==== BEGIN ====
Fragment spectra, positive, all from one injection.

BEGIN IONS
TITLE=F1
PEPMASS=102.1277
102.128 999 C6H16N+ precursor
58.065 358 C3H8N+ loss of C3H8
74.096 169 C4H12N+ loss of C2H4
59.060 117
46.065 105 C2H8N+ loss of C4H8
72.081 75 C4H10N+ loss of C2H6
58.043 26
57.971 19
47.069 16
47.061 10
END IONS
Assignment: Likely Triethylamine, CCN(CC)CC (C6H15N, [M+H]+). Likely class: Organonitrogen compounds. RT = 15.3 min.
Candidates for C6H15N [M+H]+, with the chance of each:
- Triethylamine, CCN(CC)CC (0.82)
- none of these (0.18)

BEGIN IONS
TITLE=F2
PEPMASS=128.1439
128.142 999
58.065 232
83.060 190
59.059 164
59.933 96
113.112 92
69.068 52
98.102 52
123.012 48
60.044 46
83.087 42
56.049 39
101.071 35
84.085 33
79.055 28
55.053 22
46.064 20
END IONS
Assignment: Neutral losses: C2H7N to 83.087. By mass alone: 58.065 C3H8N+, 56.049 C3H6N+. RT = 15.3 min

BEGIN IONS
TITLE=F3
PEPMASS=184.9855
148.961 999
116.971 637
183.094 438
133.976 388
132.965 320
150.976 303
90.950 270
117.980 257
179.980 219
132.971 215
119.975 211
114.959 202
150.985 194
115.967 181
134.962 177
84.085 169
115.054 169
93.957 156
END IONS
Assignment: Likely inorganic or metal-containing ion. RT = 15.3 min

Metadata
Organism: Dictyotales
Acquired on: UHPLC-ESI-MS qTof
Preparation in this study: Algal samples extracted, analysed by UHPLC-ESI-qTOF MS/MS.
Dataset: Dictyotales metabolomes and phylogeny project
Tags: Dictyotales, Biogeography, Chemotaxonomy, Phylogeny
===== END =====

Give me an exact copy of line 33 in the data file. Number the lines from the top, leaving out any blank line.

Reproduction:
83.087 42